7 Stages to IT Finance Maturity

IT Finance Maturity Stages


Attributes of Status Quo

Stage 1 – Defining

Unable to aggregate IT costs or IT costs are managed at too high a level.


Significant confusion about IT’s basic financial impact. Unable to understand cost or value of providing business services.

Stage 2 – Aggregating

Aggregation of costs and revenues that are sufficient for basic financial reporting and accounting of IT.


Costs can be aggregated and managed by categories and sub-categories but costs and value of business services are still unclear.

Stage 3 – Correlating

Qualitative or quantitative correlations used to rationalize cause-effect relationships.

Cost categories and sub-categories can be correlated but require custom allocation methods to quantify costs and value of business services.

Stage 4 – Analyzing

Process efficiencies enable more time to be spent on overcoming data transparency issues and on more rigorous analyses.

Decisions, IT finance credibility, and business partner relationships improve significantly although analyses of cost and value of business services are done manually. Quality and effectiveness of analyses are limited by the granularity of data transparency.

Stage 5 – Standardizing

Best practices arise, and templates are created to share best practices across teams and sub-teams.

Business partners share analytical techniques collaboratively and effectively. Standardized cost structures are implemented. Cost analytics at business services level, application level and other cost center levels are done.

Stage 6 – Automating

All processes relating to standard cost and value management are fully automated.

Human intervention no longer provides inputs or generates outputs for standard analyses or models. Delivery of cost and value of business services are evergreen. Finance productivity escalates with the introduction of innovative techniques afforded by more time.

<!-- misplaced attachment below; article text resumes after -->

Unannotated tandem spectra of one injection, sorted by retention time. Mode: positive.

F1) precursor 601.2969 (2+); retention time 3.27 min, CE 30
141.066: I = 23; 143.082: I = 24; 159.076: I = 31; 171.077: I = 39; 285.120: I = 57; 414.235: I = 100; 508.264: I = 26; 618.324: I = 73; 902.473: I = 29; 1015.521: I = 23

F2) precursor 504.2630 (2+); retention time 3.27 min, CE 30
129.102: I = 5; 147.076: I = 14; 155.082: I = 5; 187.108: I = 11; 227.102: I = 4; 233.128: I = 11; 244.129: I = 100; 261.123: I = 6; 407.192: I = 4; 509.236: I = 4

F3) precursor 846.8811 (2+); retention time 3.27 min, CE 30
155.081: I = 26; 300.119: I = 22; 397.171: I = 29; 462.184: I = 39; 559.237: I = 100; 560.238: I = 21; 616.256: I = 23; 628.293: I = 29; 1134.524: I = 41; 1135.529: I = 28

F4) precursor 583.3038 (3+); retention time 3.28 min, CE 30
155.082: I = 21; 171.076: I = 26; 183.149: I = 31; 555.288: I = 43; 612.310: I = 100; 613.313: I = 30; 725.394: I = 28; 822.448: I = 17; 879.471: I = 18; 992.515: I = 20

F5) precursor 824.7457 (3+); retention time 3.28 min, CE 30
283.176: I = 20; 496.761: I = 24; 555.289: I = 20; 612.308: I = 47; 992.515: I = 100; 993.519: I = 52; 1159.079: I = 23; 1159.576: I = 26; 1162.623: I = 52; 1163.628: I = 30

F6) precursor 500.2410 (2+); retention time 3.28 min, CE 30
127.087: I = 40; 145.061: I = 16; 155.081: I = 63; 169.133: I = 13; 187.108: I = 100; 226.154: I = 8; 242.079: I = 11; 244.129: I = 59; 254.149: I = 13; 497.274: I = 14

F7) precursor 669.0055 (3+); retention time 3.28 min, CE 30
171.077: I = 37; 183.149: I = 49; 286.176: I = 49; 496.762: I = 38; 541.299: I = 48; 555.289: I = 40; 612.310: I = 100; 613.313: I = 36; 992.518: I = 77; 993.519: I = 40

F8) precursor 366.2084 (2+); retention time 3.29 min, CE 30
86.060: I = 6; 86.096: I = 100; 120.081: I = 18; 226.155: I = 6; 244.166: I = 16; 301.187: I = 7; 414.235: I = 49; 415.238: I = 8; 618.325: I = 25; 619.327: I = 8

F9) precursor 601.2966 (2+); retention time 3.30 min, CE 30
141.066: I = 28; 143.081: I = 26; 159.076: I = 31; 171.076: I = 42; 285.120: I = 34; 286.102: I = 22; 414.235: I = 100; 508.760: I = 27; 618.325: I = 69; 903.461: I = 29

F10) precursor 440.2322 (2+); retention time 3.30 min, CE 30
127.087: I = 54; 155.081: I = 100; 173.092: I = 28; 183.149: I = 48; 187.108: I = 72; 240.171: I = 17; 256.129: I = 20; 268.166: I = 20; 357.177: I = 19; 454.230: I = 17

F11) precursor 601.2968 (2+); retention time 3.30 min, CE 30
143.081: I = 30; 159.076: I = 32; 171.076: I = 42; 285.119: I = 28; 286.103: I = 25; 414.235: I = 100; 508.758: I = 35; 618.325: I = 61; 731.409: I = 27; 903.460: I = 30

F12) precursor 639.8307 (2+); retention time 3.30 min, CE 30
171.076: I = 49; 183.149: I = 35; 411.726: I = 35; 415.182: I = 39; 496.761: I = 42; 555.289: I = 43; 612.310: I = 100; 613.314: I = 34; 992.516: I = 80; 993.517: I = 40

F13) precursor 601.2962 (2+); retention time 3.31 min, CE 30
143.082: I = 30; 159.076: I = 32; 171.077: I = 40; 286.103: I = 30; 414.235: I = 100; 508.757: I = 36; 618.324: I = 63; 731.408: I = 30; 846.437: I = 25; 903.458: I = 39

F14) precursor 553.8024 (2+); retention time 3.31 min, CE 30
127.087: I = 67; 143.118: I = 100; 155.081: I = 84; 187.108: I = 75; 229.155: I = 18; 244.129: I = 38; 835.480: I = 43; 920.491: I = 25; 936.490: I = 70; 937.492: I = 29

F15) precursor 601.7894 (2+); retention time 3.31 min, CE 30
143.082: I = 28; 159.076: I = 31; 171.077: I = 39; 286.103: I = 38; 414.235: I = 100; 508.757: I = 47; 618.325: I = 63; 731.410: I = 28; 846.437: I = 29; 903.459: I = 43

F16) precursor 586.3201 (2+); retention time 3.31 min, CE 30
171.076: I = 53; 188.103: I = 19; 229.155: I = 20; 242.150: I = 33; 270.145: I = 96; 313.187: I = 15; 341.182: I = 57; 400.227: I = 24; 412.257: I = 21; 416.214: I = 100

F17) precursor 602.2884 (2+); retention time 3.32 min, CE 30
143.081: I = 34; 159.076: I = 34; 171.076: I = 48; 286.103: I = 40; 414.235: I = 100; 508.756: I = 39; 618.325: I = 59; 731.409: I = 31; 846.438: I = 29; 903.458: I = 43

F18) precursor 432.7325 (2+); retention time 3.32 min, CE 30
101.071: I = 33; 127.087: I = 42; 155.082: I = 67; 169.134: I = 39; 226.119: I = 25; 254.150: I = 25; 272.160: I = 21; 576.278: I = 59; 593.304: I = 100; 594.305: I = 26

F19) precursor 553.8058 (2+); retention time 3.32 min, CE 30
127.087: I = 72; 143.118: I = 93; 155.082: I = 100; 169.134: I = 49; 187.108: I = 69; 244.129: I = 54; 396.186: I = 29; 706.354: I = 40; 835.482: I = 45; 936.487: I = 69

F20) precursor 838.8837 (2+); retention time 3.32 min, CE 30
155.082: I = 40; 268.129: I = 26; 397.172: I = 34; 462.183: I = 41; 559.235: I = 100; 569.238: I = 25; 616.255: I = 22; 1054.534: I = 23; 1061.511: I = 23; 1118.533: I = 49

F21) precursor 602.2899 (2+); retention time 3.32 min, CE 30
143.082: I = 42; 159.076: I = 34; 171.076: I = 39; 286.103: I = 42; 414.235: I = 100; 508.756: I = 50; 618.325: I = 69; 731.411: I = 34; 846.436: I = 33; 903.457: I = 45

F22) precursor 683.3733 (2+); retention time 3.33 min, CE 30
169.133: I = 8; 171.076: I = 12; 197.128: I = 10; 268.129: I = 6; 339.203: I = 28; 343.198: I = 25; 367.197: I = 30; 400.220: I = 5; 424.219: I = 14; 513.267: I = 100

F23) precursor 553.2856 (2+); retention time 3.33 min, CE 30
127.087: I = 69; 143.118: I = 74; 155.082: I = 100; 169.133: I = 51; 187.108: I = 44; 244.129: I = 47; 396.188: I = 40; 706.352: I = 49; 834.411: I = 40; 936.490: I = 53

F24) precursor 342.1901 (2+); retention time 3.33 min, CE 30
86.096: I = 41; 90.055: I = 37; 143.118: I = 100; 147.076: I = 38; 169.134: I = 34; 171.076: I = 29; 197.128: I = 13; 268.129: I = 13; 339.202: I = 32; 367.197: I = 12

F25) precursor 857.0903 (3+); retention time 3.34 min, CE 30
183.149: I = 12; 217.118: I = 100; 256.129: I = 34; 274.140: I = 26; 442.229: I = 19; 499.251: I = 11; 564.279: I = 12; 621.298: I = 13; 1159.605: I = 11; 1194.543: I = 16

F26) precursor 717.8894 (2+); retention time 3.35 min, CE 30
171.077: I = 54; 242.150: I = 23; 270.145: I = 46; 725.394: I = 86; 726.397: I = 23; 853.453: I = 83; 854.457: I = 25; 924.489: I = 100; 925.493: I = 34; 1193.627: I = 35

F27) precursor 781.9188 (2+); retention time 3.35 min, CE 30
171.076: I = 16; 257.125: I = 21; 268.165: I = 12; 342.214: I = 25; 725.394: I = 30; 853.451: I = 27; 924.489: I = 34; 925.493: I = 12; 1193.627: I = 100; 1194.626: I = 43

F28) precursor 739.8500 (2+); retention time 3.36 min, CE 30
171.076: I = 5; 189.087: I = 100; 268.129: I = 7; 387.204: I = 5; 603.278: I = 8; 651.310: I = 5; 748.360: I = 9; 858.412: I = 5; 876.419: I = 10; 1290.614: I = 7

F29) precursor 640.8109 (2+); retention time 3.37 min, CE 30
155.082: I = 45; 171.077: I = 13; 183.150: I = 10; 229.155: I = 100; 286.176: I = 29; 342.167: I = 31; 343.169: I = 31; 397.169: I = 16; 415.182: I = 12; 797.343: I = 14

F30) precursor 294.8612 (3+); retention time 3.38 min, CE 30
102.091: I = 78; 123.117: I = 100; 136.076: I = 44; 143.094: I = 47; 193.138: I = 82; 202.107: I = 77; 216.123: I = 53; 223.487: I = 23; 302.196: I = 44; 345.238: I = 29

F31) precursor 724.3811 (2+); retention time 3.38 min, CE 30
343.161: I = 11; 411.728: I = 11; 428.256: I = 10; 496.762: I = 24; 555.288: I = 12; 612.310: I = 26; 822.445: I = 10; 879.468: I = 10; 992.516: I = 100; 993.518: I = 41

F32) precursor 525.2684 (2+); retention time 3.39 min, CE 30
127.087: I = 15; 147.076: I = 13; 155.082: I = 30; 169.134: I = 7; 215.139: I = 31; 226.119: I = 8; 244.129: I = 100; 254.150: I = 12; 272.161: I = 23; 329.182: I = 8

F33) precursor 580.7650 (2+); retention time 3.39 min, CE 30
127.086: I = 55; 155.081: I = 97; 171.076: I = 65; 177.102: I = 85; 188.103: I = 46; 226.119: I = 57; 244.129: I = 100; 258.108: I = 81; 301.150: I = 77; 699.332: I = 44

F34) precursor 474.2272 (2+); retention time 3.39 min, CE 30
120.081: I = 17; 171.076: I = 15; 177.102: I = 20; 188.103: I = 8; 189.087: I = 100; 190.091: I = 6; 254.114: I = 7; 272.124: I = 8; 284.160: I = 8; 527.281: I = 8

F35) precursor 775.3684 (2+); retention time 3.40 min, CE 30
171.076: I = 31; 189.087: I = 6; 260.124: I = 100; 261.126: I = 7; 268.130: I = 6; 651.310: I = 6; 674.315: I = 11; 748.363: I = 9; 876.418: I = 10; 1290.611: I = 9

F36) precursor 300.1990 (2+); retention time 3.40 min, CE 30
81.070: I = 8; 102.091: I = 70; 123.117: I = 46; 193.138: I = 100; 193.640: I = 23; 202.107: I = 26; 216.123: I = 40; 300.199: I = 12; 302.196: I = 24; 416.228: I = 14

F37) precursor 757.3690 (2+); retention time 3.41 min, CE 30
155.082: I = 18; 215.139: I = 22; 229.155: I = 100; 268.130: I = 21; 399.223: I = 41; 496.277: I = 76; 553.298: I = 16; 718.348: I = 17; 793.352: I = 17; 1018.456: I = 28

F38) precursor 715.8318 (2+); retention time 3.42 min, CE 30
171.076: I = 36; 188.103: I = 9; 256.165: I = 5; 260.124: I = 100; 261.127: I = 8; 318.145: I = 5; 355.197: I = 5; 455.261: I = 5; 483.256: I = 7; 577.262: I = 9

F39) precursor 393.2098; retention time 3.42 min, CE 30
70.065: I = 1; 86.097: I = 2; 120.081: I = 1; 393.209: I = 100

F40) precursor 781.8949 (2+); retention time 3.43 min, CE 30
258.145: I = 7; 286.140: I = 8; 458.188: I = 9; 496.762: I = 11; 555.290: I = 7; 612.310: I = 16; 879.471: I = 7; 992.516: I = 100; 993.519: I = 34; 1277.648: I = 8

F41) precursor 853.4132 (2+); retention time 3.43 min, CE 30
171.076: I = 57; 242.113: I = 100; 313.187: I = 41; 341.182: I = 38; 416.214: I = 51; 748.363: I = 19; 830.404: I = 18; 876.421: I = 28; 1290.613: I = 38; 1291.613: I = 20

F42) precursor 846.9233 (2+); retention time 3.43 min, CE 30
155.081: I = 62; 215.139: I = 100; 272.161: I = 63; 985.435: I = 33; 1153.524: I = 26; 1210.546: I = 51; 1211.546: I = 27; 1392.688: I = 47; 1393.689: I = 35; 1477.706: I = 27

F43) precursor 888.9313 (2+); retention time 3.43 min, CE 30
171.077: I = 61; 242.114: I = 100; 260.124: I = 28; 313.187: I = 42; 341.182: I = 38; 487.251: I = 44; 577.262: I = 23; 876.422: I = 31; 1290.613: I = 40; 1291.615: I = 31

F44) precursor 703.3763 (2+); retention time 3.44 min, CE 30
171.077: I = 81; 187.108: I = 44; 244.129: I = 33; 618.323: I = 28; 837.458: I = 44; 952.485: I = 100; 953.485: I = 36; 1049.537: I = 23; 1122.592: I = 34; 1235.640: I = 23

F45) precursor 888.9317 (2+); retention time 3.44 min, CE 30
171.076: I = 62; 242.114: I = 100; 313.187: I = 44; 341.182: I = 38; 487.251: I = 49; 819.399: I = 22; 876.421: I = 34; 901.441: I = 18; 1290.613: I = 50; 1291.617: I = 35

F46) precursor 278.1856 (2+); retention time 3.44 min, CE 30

Stage 7 – Transforming

Automation at the enterprise level. New frameworks and economic models of IT emerge.

Routine tasks are completely re-defined. Technology investments are viewed in actionable frameworks based on business value.  Technology innovations are routinely selected based on business value maximization.




Shareholder Benefits and IT Value Creation

Advancing from one stage to the next reaps progressively greater rewards. Stage 1 (defining) to stage 3 (correlating) are necessary foundations for succeeding at Stage 4 (analyzing), where true costs and value determinations become possible. At stage 5 (standardizing) and stage 6 (automating), embedded efficiencies continue to compress manual effort which leads to the release of financial productivity proportional to talent and methodology. Stage 7 (transforming) results when new economic models of IT emerge to make opportunities for competitive advantage and shareholder value much more visible and actionable than at earlier stages.

The IT finance maturity model avoids vagueness and can be used as a practical reference. Unlike other management maturity models, it is specific, quantifiable, practical, and diagnostic. These characteristics make it a suitable starting point for a company that wishes to advance their IT finance capabilities by objectively addressing their current maturity, required maturity, and data availability and reliability, before jumping into a “cost management tool” implementation.

By being deliberate about improving IT finance maturity, businesses will begin to see and create more value from IT. By using a more prudent, long-term approach to maturity awareness and advancement, IT finance puts itself on a path to evolve into a highly productive Finance function that truly helps to ensure the success and value maximization of IT.